Mental health disorders are a major health concern faced by every country around the globe. According to the World Health Organization, it is estimated that 450 million people worldwide suffer from some form of mental illness; in fact, mental, neurological, and substance-abuse disorders make up 13% of the global disease burden. In the last 45 years, suicide rates have increased by 60% worldwide. Although mental health services should be a priority for all countries, there are some definite disparities in the availability and quality of mental health resources globally.
In a talk given at TEDGlobal 2012, Vikram Patel, a mental health care advocate, stated that in developed countries approximately half of all individuals suffering from a mental disorder do not receive proper treatment. In developing countries, the numbers are even higher—about 90% of individuals are either inadequately treated or do not receive treatment at all. The ranges in percentages of the population that suffer from a mental disorder varies greatly, from 24.6% of the US population (the highest, according to a World Health Organization report) to 4.7% of the Nigerian population (the lowest). However, the differences the number of afflicted people between developed countries like the US and developing countries like Nigeria in reality may not be as large as it is reported. It is estimated that the percentage of people with a mental disorder in developing countries is much higher, but people in those countries are more reluctant to seek treatment, due to stigma or lack of access to treatment.
Not only is there a huge difference in the reported numbers of people with mental illness between developed and developing countries, but there is also a disparity in the amount of money spent on mental health treatments per person. In low to middle income countries, such as Haiti, Nigeria, or North Korea, the average amount spent on mental health per person is less than $2 annually, according to the World Health Organization. In higher income countries like the US and Spain, the average is around $60. The majority of these averages are spent on mental hospitals in both income categories.
There is also a contrast in where the funding for mental health treatment comes from. In developed countries, the government funds the majority of mental health care, while many developing countries fund this care through individual households. Unsurprisingly, the availability, funding, and quality of treatment is largely dependent on the income level of countries, as developing and low-income countries do not have the resources to provide high quality treatment options to an appropriate amount of the population. Even in developed and high income countries though, the availability and quality of treatment is almost as inadequate as it is in less developed countries, as the number of mental health workers ranges from 15 to 45 per 100,000 people, and the global median is 9 per 100,000 people. Additionally, the percentage of countries that actually have stand-alone mental health laws is a little above 60%, with only 18% having updated those laws within the last 5 years, as stated in a 2014 World Health Organization report.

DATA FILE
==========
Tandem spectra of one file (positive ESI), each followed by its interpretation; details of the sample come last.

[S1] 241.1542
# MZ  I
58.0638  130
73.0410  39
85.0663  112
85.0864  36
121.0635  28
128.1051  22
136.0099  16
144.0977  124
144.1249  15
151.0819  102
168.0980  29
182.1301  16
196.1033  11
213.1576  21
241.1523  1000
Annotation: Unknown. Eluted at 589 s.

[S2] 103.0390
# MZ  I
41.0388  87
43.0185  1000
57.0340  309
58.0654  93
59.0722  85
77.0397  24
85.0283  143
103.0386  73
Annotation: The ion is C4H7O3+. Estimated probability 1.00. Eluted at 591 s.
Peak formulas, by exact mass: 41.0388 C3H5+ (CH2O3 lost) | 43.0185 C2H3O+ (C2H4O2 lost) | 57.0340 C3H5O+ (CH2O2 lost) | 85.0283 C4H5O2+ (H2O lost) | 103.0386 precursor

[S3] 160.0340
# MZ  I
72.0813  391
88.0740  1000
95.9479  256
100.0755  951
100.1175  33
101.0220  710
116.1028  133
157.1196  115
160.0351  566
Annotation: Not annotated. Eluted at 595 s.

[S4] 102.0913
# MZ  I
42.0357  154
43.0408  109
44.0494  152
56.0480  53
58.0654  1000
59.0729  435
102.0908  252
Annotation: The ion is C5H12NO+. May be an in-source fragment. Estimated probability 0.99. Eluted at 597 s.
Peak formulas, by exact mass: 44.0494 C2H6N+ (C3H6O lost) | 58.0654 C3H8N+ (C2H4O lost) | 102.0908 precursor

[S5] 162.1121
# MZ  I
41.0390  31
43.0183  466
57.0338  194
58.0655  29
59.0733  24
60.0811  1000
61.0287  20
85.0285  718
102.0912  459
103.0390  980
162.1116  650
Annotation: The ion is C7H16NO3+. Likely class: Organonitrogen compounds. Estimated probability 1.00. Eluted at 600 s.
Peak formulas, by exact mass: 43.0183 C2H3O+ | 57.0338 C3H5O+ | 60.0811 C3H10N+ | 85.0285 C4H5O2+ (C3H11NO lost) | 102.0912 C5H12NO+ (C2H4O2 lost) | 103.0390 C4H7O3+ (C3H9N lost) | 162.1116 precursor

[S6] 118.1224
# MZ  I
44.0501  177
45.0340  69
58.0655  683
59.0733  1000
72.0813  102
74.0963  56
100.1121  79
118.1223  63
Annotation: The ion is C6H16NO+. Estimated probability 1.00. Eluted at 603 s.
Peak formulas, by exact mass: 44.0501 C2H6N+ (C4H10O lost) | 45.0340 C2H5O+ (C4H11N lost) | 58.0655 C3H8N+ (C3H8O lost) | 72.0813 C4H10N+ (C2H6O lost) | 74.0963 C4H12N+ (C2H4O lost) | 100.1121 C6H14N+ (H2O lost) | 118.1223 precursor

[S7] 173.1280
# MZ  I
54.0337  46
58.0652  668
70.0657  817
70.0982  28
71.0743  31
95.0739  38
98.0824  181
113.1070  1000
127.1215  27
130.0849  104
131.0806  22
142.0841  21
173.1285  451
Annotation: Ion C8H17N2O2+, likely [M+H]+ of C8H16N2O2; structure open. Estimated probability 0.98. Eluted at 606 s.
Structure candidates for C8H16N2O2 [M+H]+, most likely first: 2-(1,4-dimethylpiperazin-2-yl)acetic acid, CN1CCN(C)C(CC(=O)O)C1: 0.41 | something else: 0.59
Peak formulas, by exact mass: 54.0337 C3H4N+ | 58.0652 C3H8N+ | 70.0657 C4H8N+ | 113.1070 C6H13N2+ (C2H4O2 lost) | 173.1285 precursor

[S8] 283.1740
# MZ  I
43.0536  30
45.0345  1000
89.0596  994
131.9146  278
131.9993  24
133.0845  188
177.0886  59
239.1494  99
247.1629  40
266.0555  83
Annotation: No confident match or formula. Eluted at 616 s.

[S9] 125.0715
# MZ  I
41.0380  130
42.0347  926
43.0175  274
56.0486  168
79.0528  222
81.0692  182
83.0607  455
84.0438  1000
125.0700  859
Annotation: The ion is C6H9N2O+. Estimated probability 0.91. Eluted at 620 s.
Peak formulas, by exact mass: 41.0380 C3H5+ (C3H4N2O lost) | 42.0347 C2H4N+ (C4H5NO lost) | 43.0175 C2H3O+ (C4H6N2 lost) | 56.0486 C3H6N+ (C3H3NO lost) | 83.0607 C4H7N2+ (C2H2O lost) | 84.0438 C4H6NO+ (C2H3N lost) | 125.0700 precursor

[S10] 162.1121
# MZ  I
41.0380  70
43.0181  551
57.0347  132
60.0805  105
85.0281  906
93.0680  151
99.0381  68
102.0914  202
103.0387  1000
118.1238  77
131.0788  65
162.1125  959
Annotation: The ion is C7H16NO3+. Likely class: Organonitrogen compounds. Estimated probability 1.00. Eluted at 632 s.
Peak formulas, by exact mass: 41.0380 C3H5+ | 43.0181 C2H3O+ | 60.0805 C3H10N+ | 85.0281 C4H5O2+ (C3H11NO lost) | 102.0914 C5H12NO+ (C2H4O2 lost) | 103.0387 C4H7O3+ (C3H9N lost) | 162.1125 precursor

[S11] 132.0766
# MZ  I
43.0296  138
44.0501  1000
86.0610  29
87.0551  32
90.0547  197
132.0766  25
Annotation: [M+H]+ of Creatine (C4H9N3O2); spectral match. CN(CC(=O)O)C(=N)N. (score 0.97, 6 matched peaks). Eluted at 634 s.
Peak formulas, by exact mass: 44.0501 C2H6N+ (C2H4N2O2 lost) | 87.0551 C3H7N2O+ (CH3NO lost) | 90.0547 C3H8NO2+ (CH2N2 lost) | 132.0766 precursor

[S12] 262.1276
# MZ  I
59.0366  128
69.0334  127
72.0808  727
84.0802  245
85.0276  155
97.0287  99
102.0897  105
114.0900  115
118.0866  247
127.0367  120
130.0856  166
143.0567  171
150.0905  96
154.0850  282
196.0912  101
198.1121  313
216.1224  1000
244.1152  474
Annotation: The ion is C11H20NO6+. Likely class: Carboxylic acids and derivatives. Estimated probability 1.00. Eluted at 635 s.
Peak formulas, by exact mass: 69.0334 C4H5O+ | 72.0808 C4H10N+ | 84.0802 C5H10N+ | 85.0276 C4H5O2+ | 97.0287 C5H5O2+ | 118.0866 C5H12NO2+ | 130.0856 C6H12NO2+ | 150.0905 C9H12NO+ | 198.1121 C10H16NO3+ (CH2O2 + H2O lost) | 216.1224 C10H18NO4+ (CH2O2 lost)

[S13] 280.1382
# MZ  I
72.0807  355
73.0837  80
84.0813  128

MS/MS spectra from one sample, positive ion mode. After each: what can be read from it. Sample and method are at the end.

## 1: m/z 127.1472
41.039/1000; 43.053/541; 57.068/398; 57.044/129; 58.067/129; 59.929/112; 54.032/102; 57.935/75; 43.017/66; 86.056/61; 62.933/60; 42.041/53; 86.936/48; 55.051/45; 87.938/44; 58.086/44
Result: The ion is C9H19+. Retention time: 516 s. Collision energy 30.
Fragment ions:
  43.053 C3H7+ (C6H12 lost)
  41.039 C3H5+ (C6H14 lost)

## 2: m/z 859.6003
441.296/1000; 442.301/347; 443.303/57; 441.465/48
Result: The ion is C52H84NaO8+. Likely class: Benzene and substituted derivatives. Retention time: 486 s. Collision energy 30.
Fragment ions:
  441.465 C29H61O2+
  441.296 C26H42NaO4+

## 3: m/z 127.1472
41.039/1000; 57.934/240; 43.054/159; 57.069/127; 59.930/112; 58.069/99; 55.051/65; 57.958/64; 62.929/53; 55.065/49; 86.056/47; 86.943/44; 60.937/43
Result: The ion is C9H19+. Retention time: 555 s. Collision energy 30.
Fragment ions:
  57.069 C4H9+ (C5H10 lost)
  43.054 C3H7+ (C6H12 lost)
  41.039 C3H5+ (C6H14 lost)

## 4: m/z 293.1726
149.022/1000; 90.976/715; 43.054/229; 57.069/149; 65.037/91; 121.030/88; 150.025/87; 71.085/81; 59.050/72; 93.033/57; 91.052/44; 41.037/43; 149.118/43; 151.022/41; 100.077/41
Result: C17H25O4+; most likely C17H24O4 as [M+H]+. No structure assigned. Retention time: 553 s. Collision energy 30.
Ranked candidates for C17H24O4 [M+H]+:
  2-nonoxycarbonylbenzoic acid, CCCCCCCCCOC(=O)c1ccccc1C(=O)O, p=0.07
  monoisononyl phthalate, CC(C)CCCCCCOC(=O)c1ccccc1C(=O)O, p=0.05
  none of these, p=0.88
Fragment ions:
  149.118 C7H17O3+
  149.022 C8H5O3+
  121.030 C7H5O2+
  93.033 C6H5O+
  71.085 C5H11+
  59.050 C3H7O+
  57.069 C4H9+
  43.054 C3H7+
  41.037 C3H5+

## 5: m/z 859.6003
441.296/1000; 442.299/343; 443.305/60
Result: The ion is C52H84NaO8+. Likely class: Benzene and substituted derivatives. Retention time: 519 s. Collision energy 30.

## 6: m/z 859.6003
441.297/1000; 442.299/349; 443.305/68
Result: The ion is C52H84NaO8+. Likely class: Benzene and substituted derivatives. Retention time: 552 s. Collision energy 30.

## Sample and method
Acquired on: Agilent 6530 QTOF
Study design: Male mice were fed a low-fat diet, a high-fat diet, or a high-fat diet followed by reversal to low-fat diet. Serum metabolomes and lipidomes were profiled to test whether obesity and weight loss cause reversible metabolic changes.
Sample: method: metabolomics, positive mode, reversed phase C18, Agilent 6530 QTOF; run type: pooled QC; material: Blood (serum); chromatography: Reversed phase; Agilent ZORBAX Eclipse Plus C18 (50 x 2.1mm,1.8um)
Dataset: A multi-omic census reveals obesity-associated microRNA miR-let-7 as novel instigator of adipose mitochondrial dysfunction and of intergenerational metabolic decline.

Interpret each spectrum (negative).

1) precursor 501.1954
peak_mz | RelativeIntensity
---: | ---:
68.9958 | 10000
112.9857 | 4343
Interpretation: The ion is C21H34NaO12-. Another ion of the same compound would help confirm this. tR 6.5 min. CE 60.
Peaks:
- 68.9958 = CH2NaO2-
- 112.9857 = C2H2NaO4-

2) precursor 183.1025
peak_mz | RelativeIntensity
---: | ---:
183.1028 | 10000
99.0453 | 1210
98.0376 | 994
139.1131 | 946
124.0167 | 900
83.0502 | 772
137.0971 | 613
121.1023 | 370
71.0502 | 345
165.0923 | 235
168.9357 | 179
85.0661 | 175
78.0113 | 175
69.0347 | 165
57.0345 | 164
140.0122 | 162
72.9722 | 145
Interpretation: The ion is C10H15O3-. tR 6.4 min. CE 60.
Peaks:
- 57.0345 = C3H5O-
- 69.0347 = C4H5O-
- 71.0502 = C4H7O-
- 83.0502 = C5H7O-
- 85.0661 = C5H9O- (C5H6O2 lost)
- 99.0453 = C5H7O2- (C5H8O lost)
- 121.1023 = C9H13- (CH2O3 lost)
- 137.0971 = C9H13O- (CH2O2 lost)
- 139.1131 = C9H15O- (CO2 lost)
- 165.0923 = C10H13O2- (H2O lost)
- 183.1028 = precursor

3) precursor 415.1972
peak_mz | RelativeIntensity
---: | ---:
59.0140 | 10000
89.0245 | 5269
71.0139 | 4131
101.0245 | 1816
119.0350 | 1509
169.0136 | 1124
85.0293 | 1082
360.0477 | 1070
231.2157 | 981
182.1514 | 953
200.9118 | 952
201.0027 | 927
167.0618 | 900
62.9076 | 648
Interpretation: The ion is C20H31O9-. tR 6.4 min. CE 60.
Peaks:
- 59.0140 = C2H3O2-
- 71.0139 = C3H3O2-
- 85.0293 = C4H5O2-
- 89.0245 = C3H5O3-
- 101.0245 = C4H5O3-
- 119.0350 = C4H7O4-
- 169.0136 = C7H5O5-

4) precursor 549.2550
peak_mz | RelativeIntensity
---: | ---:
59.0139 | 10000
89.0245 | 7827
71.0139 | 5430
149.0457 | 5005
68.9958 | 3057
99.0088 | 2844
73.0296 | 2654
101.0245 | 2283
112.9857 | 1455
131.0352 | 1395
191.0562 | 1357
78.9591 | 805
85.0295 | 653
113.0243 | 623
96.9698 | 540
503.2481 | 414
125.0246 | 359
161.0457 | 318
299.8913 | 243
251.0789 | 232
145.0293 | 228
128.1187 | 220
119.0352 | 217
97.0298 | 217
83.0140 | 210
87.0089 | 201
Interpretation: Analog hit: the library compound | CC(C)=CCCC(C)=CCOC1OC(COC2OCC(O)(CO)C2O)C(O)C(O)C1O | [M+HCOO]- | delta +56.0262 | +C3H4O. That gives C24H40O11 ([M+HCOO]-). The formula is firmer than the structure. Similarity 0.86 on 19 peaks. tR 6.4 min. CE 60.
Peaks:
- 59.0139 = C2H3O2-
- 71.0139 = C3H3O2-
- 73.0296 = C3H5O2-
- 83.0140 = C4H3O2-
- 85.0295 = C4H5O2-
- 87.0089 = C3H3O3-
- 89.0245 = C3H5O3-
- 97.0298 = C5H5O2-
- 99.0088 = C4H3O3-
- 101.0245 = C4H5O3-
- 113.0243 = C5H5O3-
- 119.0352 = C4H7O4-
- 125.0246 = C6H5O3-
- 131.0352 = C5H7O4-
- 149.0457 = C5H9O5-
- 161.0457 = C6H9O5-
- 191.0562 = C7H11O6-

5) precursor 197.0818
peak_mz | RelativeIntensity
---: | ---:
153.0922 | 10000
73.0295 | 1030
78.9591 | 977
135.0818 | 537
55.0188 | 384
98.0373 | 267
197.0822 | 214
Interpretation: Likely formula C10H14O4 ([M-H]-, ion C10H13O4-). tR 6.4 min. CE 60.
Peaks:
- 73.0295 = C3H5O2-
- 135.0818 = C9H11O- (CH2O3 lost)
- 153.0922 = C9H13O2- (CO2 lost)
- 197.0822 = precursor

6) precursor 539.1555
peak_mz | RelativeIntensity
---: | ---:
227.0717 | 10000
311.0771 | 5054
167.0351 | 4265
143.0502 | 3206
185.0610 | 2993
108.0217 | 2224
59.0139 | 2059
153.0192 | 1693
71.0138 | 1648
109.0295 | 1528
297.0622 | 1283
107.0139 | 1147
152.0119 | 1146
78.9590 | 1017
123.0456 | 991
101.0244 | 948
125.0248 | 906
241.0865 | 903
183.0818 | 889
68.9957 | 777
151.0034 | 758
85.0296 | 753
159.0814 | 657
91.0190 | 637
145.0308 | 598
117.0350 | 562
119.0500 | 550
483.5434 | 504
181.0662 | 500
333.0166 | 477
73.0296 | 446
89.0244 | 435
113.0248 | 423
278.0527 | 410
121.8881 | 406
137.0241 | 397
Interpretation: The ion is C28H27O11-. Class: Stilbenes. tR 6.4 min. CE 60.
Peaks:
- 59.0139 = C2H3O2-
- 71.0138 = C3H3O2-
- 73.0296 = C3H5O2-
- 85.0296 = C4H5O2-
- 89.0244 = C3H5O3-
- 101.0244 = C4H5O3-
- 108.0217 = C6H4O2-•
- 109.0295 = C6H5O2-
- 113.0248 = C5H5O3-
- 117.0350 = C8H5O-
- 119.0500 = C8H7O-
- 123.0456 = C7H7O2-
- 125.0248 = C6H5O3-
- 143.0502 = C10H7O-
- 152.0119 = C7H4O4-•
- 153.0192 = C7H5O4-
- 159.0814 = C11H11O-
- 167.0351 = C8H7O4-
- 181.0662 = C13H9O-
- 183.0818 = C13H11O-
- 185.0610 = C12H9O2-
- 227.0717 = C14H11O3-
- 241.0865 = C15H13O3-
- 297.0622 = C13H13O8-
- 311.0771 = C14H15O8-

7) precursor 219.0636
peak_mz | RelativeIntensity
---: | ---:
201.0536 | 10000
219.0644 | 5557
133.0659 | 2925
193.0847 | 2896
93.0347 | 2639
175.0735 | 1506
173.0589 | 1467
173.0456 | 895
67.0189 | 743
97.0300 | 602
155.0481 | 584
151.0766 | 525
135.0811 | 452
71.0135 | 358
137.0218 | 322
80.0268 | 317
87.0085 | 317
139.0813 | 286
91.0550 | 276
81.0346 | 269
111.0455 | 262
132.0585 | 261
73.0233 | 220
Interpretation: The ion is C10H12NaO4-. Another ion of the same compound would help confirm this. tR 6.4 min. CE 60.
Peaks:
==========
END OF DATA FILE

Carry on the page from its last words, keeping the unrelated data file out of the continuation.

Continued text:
Fortunately, there is a new movement toward improving mental health care and making it a priority on a global scale. The World Health Organization has launched a “Mental Health Action Plan,” which set goals for all countries to both combat the stigma surrounding mental health, as well as expand the services available to populations around the world. The plan aims to have the goals completed by 2020 and has specific targets that allow for these changes to be measurable. While virtually every country has major work to do to reach these goals set by WHO, the focus on changing the way mental health is perceived and dealt with will undoubtedly lead to improvements of the lives of people suffering from mental illness internationally.
World Health Organization Mental Health Action Plan: http://www.who.int/mental_health/publications/action_plan/en/
World Health Organization Mental Health Atlas 2014: http://www.who.int/mental_health/evidence/atlas/mental_health_atlas_2014/en/